How does Life Care work?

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There are many options to address your long-term care security, but none quite like Life Care. Watch this video, and keep reading to discover its unique benefits.

The Big Picture

Q.It starts with long-term care.
What is that exactly?

A.

  • Assisted living.
  • Memory care.
  • Long-term nursing care.
  • Rehab therapy is often needed as well.

Q.Does all “senior housing” offer long-term care?

A.

No. Not all communities for independent senior living are staffed or equipped to provide care if it’s needed. Choosing a community with no care option means you may have to move somewhere else later on.

Q.If a community does offer care, is it Life Care?

A.

Not necessarily. Life Care is a financial agreement for how you receive and pay for long-term care services. With Life Care, you pay an entrance fee and a monthly fee. But you’re likely to save significantly in the long run — your rate is predetermined, and substantially discounted below market rates for care. Your monthly fee won’t increase significantly if you need care. In a community without Life Care, you’ll pay a higher rate for long-term care at the time you need it and your monthly fee will rise dramatically.

Q.Can anyone get Life Care at any time?

A.

Communities offering Life Care require you to meet health qualifications to live independently. So the idea is to move while you’re still healthy. If you wait until you have a health setback, you won’t qualify, and your options are limited.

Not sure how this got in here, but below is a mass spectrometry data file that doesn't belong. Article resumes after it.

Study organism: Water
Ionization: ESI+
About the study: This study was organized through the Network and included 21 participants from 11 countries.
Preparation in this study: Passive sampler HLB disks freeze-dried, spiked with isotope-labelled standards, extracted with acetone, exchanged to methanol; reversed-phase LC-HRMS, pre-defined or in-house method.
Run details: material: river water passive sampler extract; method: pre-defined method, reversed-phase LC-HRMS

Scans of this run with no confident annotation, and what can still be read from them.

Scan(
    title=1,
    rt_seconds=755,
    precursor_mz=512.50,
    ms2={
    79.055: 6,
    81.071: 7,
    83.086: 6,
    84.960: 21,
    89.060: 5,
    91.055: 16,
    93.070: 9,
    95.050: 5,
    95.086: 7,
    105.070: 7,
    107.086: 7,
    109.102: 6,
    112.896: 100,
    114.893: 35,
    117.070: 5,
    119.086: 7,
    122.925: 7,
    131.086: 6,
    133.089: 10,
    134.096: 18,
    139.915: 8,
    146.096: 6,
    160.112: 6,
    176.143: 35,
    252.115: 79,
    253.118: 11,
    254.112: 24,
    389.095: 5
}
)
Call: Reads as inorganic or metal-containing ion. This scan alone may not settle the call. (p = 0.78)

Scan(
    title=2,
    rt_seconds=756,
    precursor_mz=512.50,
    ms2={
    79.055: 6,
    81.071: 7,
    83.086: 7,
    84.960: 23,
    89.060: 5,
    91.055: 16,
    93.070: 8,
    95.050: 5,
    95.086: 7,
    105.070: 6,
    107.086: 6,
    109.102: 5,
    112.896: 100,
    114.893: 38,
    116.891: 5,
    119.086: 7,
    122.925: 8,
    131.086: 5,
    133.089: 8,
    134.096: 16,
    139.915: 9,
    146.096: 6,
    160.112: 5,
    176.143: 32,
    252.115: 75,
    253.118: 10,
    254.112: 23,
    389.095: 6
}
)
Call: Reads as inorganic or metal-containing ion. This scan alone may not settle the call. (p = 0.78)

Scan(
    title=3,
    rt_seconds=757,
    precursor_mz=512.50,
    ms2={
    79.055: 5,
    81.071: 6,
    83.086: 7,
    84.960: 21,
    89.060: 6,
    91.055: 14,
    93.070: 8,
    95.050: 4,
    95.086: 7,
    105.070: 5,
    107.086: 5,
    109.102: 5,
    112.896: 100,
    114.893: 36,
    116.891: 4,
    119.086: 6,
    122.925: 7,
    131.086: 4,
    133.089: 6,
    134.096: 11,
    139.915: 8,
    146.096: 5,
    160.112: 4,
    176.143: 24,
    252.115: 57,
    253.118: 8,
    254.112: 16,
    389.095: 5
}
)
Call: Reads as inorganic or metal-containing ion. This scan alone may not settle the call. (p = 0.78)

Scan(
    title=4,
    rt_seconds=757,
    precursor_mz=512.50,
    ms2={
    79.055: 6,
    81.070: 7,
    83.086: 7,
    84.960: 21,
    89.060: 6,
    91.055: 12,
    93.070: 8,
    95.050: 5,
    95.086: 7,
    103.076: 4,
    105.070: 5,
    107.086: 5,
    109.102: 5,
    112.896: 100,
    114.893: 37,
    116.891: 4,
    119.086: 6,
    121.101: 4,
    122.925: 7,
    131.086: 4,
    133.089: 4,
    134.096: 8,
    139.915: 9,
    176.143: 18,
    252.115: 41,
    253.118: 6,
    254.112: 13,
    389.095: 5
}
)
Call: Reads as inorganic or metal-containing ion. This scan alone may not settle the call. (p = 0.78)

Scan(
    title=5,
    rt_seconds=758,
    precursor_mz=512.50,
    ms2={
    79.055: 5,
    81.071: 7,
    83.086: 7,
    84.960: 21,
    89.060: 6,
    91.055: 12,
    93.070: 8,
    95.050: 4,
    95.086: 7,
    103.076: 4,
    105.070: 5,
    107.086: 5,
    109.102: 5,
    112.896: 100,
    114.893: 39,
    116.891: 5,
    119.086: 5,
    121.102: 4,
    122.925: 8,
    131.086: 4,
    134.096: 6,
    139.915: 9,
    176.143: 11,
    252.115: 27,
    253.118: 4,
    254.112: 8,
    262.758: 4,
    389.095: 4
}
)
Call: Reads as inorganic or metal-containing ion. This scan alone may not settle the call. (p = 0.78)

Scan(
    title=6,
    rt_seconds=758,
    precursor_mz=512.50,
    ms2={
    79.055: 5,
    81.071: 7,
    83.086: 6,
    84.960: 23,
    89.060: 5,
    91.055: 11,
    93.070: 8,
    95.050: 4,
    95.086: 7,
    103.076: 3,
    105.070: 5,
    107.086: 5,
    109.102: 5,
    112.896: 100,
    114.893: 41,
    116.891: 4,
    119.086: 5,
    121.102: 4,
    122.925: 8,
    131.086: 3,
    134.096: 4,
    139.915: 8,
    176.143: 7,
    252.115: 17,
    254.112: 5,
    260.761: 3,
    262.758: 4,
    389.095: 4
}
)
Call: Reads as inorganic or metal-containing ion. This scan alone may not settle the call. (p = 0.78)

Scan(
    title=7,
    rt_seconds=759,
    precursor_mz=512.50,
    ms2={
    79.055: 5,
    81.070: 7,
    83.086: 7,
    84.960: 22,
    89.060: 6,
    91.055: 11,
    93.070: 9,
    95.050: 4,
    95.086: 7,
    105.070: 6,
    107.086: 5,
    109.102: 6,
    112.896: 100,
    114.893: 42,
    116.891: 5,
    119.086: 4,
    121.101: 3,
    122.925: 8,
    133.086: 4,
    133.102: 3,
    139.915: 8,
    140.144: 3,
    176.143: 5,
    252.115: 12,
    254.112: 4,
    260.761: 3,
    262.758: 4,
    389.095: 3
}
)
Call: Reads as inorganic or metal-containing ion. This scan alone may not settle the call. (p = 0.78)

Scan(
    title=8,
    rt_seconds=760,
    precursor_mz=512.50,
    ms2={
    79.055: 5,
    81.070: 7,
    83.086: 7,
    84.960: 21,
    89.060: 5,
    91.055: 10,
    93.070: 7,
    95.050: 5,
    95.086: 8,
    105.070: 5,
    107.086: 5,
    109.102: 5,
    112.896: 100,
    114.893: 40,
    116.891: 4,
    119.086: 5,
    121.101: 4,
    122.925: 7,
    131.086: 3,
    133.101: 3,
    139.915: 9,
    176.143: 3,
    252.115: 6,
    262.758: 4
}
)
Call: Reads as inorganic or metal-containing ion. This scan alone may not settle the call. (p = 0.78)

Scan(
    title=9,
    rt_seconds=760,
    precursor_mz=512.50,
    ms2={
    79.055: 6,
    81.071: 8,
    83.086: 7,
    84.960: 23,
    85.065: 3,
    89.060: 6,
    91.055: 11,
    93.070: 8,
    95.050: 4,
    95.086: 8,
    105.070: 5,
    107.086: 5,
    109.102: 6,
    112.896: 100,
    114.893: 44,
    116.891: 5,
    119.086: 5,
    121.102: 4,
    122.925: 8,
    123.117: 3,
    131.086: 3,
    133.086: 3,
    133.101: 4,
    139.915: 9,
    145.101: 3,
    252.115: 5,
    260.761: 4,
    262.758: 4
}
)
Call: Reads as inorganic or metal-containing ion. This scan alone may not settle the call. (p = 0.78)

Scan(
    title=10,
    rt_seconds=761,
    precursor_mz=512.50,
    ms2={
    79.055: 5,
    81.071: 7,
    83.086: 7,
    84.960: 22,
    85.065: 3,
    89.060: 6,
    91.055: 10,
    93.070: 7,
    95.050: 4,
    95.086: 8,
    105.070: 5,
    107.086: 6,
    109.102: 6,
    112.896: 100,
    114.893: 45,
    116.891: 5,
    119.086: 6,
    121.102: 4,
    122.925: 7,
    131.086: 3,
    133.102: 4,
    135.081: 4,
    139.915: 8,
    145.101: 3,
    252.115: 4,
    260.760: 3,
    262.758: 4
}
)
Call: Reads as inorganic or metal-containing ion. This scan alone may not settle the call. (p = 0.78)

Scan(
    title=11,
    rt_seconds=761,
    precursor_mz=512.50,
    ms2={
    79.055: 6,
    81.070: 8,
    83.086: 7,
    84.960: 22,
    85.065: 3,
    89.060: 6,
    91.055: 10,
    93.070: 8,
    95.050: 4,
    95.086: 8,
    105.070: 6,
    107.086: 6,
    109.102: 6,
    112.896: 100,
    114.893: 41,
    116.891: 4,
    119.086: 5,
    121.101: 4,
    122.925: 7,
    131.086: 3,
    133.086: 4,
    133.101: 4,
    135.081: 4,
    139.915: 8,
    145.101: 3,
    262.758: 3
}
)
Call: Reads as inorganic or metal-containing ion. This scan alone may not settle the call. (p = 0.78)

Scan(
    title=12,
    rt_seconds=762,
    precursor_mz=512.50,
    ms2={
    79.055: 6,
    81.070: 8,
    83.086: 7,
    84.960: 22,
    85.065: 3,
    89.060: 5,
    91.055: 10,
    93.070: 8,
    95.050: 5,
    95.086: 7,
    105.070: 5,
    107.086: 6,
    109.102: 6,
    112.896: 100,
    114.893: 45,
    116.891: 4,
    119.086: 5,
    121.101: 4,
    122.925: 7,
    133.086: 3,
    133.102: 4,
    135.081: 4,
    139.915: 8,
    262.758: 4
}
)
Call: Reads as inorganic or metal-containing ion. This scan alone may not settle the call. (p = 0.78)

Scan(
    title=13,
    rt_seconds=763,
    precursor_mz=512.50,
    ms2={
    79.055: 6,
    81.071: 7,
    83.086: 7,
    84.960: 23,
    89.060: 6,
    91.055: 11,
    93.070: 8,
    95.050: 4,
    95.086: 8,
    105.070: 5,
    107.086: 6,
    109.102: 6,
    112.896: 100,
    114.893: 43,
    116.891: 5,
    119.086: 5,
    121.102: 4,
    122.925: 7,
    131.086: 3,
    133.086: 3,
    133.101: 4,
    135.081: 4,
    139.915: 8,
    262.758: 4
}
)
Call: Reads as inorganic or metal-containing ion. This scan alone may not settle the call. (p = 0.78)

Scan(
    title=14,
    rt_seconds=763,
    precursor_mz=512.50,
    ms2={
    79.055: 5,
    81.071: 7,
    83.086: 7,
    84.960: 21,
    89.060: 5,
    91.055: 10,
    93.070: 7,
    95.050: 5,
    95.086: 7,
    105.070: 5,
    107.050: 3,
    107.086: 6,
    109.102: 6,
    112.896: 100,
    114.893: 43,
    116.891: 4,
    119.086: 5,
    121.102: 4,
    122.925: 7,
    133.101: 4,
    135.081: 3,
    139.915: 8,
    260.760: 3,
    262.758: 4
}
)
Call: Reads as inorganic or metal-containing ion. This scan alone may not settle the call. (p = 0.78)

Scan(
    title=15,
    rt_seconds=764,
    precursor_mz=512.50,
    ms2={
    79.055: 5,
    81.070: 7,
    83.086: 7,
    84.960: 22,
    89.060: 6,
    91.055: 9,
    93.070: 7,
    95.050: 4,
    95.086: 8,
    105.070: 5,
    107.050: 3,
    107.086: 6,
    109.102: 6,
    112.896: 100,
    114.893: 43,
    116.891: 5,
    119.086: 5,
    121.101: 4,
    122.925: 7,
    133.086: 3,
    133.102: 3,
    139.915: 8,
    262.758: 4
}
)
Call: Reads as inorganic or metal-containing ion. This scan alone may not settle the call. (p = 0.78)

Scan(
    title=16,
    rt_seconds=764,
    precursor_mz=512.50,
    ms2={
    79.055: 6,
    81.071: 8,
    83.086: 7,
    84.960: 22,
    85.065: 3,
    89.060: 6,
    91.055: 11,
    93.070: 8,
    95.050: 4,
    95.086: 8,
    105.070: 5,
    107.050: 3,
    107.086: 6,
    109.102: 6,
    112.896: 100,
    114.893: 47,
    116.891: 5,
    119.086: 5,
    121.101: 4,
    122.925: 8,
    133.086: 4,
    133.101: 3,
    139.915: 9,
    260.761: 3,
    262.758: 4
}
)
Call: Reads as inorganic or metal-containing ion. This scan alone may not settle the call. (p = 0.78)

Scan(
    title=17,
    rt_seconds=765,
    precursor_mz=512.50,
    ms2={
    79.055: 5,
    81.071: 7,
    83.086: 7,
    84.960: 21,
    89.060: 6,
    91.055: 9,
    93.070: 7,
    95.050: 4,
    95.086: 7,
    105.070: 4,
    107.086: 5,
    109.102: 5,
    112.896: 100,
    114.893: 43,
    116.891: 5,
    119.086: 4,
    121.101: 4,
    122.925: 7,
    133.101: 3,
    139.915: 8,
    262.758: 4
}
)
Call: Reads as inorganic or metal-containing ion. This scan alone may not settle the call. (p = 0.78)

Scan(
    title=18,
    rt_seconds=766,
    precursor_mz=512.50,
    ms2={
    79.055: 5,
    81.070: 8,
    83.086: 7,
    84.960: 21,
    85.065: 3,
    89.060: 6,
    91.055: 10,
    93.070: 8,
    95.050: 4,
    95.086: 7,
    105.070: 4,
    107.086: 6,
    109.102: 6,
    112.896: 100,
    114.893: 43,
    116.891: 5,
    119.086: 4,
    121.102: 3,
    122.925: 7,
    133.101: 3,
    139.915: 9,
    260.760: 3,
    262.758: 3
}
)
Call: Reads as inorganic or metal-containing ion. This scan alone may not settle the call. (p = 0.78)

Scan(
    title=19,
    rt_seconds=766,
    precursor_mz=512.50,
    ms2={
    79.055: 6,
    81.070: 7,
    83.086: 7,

Q.Isn’t long-term care insurance just as good?

A.

If you have a long-term care insurance policy, you may be eligible to have benefits paid directly to you if you need assisted living, memory care or skilled nursing. But there are no guarantees where you’ll receive these care services, from whom, or what you’ll pay IF YOU DON’T HAVE LIFE CARE. You may be covered for only a portion of the care you need. Life Care at a Lifespace community means the care you need is always available from people you know and trust.

Q.Who chooses Life Care?

A.

Planners. People who prefer a more proactive approach to their potential need for care and how they will pay for it. They understand that the need for long-term care can become the late-life event that undermines their personal security in three key areas: the loss of good health, the loss of independence, the loss of personal assets. They know that a failure to plan can result in great sacrifice and financial cost not only to themselves, but to their children and extended family members.